The agency intends to work with Congress to create a pathway that balances the desire for access with regulatory oversight and risk management.
According to a statement1 form Janet Woodcock, MD, principal deputy commissioner for the office of the commissioner at the FDA, the Agency has reached the conclusion that “a new regulatory pathway for CBD is needed that balances individuals’ desire for access to CBD products with the regulatory oversight needed to manage risks.” This means that FDA does not believe that the existing regulatory frameworks for foods and supplements are appropriate for cannabidiol (CBD). As such, FDA has also denied three citizen petitions from the Consumer Healthcare Products Association (CHPA; Washington, D.C.), The Council for Responsible Nutrition (CRN; Washington, D.C.), and the Natural Products Association (NPA; Washington, D.C.) that have asked the Agency to conduct rulemaking that would allow CBD to be marketed as a dietary supplement.
FDA is citing concerns about safety of long-term use when it comes to liver function and the male reproductive system, as well as the need for additional safeguards such as CBD content limits, and minimum purchase age to mitigate risk of ingestion by children. “The FDA’s existing foods and dietary supplement authorities provide only limited tools for managing many of the risks associated with CBD products,” the statement reads. “Under the law, any substance, including CBD, must meet specific safety standards to be lawfully marketed as a dietary supplement or food additive.”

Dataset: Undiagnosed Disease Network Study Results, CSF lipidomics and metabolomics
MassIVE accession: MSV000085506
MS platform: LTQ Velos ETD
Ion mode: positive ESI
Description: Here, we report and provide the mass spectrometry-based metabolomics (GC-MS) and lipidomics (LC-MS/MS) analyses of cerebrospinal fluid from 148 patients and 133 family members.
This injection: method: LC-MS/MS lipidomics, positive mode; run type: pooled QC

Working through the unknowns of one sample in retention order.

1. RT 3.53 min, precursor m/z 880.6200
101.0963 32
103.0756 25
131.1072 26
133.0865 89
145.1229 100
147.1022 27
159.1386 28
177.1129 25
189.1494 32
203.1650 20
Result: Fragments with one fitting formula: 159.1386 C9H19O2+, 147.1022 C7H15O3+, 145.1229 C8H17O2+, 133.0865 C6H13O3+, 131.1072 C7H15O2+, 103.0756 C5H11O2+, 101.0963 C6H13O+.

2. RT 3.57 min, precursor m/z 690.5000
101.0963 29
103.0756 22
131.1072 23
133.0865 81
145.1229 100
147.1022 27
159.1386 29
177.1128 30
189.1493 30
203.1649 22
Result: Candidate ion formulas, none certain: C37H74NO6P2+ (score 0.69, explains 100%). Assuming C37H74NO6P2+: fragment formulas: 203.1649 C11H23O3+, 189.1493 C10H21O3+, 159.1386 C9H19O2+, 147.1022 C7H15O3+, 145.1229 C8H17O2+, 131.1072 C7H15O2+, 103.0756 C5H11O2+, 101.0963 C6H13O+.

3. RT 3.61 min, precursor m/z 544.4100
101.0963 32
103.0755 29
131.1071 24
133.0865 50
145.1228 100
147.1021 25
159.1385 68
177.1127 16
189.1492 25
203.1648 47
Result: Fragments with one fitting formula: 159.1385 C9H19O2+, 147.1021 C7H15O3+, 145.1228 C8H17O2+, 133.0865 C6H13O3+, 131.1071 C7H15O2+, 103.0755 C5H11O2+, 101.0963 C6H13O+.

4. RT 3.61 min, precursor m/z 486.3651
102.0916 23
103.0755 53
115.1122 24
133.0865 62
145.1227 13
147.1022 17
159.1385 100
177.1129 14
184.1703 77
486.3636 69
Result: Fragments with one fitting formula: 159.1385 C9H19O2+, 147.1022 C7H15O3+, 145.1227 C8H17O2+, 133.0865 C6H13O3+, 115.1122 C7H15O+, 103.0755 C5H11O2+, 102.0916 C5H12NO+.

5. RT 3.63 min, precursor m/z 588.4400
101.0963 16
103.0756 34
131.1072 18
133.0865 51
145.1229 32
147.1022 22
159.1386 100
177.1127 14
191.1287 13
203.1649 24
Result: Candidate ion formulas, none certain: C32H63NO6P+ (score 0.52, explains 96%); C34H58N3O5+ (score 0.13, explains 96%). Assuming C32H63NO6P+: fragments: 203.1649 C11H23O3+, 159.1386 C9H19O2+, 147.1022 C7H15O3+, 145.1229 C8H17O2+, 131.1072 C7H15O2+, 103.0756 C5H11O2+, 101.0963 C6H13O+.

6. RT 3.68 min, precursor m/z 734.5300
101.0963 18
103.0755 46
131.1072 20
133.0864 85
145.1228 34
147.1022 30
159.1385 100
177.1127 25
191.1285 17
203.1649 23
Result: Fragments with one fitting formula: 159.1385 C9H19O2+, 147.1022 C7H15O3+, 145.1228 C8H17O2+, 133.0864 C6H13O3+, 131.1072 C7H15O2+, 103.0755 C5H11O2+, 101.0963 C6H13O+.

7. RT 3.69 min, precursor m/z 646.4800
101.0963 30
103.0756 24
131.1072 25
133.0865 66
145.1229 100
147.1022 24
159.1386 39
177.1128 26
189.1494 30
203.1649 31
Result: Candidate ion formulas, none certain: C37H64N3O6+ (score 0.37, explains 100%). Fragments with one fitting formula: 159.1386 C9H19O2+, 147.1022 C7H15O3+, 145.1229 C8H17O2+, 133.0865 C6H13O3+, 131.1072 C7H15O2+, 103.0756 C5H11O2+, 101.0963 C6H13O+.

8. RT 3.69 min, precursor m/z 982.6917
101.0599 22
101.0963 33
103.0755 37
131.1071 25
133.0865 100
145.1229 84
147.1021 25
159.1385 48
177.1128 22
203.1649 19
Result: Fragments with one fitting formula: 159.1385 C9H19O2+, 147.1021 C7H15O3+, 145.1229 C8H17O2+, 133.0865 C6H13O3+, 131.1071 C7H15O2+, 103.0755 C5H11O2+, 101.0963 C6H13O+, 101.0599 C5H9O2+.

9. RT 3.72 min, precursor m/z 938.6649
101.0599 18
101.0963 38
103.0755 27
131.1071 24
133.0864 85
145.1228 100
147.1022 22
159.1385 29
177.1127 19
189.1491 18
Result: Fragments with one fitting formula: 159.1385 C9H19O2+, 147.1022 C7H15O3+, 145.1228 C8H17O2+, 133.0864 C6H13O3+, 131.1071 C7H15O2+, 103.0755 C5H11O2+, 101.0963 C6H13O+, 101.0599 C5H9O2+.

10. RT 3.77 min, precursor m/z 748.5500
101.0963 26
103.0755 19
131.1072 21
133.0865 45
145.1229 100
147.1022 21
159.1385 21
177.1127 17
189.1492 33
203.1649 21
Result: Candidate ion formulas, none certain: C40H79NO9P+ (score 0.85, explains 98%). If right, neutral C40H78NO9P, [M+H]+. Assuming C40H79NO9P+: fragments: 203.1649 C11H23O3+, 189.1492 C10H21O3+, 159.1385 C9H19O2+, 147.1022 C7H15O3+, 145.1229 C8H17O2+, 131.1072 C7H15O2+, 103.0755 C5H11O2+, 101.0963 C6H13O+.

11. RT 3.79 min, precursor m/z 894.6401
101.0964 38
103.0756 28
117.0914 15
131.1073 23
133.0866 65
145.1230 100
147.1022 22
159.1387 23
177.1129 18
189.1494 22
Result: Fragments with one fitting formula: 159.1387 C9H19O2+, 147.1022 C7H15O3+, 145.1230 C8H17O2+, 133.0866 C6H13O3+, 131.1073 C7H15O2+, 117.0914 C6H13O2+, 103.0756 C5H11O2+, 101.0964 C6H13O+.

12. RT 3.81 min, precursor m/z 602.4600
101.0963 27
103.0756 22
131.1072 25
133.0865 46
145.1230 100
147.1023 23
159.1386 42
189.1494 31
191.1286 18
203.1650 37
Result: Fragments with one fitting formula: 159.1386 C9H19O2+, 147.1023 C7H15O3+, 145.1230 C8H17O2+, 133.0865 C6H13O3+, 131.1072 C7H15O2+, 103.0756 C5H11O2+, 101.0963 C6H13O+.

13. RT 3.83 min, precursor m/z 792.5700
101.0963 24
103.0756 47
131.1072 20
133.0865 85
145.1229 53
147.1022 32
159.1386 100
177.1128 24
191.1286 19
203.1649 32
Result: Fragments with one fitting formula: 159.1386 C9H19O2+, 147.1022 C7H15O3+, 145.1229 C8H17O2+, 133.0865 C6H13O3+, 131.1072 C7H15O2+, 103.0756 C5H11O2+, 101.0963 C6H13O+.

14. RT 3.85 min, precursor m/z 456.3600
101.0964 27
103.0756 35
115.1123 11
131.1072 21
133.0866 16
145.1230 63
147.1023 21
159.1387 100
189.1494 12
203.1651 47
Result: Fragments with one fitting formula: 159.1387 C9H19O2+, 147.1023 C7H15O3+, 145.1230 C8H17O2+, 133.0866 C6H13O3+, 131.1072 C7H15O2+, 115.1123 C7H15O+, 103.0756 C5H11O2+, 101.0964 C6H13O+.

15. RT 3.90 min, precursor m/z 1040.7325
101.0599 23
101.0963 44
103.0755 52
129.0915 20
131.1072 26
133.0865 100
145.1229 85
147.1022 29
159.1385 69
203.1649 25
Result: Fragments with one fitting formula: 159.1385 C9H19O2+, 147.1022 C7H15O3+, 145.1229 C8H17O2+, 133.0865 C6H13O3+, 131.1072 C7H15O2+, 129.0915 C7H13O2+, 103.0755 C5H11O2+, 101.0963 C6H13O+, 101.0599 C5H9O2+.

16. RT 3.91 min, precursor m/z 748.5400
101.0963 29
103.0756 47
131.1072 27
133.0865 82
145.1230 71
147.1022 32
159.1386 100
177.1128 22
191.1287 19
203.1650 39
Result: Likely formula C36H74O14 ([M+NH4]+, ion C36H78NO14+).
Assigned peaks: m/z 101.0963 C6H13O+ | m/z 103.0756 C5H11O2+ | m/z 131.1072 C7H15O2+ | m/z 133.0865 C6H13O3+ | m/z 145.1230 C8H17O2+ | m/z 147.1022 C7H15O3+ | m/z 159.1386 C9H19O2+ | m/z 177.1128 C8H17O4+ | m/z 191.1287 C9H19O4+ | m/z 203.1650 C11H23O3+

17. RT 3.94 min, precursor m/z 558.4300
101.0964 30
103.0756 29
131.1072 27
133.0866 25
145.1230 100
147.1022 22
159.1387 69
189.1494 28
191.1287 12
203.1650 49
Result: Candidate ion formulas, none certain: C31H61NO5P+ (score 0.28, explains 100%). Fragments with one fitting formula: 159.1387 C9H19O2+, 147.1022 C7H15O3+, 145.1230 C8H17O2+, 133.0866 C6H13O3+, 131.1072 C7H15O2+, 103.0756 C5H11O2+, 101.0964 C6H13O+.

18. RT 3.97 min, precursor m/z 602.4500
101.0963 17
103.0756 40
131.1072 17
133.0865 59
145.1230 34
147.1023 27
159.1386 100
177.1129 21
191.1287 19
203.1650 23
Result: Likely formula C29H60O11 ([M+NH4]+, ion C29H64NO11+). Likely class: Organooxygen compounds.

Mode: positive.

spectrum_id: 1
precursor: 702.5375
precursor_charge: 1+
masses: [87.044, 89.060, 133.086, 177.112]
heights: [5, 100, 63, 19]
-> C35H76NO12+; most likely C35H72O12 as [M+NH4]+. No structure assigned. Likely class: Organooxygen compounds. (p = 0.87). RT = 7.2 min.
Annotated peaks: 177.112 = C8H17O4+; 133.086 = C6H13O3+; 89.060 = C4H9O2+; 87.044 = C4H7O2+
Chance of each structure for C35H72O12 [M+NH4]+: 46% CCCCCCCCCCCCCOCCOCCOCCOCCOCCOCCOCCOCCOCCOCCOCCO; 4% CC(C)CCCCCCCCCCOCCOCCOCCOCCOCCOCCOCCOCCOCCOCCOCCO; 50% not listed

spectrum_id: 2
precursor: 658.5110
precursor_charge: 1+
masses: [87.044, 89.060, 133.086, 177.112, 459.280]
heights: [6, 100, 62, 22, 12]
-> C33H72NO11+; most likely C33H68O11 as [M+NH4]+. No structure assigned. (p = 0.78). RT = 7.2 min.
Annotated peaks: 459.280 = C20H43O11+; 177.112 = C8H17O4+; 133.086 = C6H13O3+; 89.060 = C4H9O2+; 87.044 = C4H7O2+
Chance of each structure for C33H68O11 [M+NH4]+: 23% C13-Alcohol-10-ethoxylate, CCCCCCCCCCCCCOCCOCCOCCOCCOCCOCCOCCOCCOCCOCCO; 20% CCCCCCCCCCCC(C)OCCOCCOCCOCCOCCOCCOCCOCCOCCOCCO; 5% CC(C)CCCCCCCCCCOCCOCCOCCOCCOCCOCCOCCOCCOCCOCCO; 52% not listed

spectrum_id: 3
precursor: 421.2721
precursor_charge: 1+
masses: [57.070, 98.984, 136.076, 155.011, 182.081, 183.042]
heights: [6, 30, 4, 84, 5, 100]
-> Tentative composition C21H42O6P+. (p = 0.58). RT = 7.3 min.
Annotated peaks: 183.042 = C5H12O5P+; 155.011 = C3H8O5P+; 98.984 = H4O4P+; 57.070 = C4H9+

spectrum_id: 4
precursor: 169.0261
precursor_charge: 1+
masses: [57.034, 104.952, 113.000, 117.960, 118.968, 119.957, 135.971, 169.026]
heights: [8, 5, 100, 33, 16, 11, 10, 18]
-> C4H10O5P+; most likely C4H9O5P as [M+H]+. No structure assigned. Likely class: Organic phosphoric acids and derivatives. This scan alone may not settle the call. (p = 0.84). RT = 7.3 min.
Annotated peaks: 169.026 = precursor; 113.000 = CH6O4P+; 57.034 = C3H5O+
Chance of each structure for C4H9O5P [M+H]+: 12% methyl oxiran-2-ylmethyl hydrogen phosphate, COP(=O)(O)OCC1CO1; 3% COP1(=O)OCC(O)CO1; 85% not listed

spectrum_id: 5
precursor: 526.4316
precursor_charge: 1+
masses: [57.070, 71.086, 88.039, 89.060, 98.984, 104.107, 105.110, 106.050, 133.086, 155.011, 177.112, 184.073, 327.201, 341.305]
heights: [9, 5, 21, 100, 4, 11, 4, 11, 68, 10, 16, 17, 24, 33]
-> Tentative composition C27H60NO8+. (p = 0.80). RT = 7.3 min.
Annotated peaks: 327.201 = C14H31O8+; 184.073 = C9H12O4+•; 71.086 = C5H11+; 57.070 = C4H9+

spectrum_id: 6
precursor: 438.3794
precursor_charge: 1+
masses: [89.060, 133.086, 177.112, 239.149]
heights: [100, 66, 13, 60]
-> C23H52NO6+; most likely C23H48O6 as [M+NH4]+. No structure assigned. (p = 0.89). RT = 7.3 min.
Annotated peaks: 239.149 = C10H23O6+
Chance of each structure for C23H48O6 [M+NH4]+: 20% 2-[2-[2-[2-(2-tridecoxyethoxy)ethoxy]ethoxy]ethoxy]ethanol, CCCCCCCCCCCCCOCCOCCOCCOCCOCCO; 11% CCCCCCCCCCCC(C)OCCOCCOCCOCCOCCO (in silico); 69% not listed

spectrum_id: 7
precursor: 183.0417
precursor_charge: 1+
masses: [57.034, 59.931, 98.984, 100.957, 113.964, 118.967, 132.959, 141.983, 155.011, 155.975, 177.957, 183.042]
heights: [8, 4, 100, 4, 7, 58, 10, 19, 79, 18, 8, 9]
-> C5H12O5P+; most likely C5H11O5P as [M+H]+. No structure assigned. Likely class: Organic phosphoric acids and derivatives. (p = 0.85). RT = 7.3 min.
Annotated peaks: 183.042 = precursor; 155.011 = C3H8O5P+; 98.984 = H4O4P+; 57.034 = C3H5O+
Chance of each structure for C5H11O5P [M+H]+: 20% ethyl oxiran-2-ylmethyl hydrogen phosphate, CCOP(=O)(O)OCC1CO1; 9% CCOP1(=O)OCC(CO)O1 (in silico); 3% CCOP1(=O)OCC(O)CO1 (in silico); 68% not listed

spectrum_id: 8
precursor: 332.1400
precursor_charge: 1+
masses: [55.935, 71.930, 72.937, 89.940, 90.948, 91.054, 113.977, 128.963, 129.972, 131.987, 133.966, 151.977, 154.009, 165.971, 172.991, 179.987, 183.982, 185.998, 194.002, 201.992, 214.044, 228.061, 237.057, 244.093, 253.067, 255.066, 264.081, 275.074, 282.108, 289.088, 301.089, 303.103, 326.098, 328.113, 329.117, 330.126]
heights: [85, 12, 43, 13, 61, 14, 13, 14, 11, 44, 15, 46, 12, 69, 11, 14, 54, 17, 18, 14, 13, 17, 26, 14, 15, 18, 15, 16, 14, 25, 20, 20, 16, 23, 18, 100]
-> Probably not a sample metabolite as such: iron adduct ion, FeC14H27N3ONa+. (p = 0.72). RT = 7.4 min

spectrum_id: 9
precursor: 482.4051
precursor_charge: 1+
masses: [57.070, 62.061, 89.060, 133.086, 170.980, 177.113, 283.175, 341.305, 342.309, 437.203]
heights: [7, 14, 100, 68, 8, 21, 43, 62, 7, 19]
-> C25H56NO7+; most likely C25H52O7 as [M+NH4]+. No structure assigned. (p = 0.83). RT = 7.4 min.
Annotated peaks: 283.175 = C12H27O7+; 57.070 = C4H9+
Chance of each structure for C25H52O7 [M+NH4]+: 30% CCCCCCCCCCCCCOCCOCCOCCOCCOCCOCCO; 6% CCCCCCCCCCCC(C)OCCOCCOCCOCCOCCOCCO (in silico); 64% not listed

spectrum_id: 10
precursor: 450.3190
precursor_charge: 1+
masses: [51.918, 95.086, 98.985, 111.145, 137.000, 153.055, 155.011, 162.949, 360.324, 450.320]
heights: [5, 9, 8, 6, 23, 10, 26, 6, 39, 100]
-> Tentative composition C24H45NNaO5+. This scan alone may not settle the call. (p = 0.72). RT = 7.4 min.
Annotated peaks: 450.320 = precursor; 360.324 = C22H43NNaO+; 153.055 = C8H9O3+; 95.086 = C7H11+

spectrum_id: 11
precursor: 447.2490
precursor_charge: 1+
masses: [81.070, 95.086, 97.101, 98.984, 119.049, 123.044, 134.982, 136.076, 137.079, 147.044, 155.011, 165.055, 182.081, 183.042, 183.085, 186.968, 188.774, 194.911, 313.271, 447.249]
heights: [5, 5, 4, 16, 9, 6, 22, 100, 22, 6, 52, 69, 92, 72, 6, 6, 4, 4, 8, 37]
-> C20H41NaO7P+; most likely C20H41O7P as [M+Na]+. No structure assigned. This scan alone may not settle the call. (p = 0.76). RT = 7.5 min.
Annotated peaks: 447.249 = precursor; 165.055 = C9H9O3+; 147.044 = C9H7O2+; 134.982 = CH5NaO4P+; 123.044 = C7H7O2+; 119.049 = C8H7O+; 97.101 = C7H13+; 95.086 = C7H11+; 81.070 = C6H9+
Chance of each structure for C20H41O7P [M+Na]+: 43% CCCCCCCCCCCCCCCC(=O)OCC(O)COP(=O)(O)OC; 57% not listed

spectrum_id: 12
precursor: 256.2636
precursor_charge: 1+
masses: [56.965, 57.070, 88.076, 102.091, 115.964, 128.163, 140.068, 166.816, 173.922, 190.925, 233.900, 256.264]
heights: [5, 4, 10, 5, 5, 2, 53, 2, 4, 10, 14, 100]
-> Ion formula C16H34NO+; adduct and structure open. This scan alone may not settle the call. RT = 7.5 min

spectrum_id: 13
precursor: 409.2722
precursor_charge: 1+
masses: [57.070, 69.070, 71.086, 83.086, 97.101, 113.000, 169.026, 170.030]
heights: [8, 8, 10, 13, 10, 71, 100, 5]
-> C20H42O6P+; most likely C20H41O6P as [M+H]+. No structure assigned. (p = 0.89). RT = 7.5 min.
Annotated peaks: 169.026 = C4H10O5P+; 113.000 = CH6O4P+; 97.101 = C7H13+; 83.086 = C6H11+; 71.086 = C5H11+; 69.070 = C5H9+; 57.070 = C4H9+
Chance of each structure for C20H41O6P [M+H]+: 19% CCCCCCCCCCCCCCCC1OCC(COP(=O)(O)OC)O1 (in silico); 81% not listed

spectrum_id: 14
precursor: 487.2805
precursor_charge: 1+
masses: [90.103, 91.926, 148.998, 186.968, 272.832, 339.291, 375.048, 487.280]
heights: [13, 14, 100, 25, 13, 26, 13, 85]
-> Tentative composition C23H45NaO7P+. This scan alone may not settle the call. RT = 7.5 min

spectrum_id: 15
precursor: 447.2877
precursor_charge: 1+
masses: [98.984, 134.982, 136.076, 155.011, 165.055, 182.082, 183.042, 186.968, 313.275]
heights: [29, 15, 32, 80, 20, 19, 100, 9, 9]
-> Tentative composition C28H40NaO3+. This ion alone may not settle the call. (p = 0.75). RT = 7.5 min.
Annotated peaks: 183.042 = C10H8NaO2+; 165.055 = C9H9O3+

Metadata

As a result of this conclusion, recently introduced legislation designed to revise the FD&C to exempt CBD and other hemp-derived cannabinoids from the drug preclusion clause may no longer be possible based on new recommendations from FDA. The Agency has long rejected CBD as a dietary ingredient because under existing regulation, it falls under drug preclusion, meaning that because a pharmaceutical company is investigating it as a drug, it cannot be used as a dietary ingredient. If the laws were changed, or FDA changed its rulemaking to exempt CBD from drug preclusion, nothing should prevent it from going through the same channels as other novel ingredients.
“The first takeaway is that FDA did not come out and say CBD products currently sold in the market should be removed or that CBD products are dangerous. They acknowledge that there is room for CBD products in the marketplace,” explains Ashish Talati, partner, Amin, Talati, Wasserman LLP to Nutritional Outlook. “What the industry was hoping for FDA to say is that they will initiate rulemaking to allow marketing of CBD products. Instead, the agency kicked the can so to speak and said a new regulatory pathway is needed for CBD. I don’t think a new regulatory pathway is needed as all the risk management reasons that FDA gave such as prevention of contaminants, CBD content limits etc. can be adequately addressed via existing regulations aimed at ensuring the safety and quality of products.”